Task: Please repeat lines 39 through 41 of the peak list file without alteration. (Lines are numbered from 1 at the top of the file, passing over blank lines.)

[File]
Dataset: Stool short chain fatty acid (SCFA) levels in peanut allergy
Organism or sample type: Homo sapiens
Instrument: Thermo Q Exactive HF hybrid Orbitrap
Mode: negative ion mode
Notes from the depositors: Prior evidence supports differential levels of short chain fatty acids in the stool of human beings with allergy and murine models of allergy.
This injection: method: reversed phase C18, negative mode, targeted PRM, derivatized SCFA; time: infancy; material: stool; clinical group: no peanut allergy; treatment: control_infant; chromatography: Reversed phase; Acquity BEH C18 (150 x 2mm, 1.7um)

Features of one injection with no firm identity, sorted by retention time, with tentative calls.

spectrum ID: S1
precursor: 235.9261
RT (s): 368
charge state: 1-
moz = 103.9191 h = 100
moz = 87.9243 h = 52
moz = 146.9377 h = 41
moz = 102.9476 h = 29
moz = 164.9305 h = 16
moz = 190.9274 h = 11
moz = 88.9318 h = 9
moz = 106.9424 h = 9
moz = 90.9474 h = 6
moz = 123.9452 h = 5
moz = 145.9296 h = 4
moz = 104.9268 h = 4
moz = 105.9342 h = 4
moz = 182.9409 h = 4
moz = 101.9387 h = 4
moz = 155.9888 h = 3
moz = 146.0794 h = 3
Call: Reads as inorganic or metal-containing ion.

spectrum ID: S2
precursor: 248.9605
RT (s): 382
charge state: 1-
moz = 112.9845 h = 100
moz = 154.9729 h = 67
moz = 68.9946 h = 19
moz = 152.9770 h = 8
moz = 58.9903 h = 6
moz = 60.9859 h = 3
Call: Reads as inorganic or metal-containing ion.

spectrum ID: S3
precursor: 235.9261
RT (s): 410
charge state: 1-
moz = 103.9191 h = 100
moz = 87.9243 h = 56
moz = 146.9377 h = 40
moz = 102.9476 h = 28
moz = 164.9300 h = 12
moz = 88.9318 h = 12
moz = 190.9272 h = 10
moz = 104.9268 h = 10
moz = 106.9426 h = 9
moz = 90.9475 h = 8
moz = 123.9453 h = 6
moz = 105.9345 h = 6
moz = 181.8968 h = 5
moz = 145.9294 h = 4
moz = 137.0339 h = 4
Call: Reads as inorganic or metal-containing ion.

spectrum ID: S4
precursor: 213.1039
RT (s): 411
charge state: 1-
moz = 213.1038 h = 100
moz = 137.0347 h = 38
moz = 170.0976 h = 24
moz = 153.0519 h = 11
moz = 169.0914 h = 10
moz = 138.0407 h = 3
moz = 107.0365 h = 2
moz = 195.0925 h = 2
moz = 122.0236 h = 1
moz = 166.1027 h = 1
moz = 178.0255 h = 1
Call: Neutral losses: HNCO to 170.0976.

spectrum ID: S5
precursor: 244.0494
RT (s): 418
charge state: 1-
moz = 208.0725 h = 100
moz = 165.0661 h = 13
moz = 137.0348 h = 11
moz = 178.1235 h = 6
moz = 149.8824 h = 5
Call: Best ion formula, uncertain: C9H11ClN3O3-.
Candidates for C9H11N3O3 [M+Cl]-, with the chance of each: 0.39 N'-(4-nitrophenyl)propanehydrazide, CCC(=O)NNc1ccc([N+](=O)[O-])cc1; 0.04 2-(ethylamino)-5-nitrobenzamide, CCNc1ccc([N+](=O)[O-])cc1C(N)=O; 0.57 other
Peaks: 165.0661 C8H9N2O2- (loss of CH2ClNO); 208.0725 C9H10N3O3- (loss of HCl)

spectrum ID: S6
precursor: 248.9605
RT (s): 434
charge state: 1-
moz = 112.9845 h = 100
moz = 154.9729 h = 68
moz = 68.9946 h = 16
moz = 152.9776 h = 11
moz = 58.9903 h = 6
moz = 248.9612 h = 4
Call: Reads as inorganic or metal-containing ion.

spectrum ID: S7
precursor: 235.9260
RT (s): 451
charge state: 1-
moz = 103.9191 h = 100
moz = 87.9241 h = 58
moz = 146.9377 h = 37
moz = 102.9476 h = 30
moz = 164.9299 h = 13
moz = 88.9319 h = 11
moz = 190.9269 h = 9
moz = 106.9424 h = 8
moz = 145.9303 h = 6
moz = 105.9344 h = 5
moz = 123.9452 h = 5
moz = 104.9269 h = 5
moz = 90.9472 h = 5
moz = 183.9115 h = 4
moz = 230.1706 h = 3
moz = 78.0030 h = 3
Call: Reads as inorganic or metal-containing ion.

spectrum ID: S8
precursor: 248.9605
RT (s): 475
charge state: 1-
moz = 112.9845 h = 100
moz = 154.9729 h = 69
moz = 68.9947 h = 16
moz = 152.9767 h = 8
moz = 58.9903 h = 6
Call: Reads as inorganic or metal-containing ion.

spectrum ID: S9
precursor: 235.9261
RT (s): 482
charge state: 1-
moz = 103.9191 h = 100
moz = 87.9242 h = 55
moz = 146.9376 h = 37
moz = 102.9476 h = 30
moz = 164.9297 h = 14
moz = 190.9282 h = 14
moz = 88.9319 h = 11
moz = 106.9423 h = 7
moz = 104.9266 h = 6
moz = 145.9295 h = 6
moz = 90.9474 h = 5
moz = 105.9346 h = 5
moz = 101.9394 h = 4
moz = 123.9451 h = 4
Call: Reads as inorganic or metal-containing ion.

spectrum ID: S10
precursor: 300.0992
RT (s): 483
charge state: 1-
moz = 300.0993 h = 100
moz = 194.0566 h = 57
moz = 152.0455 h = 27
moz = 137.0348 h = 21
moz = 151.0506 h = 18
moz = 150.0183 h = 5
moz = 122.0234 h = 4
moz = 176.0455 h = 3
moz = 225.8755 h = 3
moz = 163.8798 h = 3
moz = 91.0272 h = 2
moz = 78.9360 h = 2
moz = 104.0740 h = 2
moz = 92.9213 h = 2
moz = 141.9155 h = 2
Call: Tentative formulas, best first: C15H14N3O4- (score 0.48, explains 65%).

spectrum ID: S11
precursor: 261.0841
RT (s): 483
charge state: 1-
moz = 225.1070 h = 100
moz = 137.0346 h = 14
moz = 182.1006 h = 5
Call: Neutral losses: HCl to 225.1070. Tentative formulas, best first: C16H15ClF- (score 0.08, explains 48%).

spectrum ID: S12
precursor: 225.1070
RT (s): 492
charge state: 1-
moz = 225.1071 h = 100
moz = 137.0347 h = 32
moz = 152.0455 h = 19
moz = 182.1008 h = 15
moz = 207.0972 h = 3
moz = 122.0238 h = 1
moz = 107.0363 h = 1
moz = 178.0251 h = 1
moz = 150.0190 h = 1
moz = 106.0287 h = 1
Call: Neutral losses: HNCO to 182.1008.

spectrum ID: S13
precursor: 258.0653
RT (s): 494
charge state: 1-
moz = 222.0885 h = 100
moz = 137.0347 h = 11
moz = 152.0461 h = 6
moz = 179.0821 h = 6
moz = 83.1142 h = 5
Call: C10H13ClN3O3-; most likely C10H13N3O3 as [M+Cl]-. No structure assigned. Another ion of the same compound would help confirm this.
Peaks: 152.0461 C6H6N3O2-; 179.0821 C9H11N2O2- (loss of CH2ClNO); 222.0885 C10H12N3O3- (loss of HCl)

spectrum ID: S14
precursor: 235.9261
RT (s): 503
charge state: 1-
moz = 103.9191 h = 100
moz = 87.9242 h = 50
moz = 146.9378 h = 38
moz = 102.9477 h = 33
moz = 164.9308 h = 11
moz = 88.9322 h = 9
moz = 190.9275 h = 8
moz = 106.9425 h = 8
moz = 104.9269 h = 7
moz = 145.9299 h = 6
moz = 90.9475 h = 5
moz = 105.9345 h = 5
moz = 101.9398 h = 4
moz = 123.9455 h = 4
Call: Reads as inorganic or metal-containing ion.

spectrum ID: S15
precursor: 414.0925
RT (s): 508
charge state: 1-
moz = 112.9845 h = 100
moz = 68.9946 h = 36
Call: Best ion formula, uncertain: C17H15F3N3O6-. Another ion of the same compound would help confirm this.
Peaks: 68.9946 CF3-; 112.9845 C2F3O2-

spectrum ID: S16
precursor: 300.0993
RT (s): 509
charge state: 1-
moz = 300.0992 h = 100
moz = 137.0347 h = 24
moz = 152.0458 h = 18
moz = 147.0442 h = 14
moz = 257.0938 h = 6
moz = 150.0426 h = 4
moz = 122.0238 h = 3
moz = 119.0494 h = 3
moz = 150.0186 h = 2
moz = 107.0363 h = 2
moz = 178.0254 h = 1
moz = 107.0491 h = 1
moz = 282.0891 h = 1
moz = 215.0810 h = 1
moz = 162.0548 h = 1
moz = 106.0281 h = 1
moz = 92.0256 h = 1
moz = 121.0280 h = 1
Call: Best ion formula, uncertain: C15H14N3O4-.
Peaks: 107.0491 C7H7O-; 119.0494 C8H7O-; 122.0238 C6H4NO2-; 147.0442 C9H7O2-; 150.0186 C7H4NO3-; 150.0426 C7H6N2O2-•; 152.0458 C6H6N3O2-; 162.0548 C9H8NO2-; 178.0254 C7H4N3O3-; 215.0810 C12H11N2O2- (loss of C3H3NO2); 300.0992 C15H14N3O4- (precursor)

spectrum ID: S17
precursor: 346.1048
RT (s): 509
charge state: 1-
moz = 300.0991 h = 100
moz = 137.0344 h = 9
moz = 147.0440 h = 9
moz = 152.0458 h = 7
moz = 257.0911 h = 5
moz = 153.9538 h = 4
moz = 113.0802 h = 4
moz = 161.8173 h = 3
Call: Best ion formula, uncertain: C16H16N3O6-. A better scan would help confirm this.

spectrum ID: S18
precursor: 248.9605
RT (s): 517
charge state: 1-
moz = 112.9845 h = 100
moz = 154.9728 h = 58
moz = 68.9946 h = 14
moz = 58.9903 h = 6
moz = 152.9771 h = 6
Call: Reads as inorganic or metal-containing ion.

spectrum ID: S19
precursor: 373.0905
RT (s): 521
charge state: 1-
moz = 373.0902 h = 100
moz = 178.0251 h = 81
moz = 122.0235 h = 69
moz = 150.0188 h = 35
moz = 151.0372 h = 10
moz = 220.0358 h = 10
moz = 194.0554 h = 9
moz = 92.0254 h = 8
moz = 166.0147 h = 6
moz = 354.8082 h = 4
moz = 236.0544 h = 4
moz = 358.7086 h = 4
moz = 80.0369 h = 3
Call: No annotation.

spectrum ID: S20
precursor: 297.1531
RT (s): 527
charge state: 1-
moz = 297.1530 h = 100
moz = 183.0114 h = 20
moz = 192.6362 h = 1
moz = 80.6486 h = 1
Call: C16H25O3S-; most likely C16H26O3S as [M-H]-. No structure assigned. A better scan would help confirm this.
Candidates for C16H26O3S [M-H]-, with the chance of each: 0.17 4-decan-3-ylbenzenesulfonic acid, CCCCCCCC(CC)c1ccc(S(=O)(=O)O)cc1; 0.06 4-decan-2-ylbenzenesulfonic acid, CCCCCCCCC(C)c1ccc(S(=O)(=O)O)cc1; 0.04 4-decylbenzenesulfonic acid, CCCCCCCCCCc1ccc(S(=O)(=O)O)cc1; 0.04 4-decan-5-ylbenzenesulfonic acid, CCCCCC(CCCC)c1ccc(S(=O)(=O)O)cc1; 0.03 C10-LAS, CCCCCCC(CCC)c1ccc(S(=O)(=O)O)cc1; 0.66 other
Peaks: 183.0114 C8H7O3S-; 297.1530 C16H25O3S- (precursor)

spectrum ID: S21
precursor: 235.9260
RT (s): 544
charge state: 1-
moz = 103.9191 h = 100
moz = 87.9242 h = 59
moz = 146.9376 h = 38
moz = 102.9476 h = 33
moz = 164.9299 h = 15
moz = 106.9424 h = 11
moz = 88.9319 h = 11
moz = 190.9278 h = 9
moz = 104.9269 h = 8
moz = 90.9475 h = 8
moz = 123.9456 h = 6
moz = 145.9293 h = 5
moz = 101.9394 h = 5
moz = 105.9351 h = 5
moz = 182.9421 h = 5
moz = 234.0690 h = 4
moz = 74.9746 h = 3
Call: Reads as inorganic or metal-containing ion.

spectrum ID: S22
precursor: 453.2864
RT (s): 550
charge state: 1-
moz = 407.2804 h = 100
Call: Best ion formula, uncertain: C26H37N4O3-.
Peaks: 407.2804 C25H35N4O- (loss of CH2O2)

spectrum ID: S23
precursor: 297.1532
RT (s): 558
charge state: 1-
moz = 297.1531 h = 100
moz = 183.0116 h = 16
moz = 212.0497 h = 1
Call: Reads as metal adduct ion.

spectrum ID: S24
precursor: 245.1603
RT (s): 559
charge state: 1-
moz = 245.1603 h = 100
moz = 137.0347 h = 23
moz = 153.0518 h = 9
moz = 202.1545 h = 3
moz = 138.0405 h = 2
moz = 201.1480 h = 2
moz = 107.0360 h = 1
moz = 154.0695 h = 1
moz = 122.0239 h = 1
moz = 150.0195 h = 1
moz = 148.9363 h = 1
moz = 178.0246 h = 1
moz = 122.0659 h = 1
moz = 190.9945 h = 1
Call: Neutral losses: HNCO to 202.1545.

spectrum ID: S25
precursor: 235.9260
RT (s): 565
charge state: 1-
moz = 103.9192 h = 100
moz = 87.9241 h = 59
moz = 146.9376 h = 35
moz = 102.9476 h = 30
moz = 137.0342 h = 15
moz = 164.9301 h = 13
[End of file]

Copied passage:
moz = 60.9859 h = 3
Call: Reads as inorganic or metal-containing ion.

spectrum ID: S3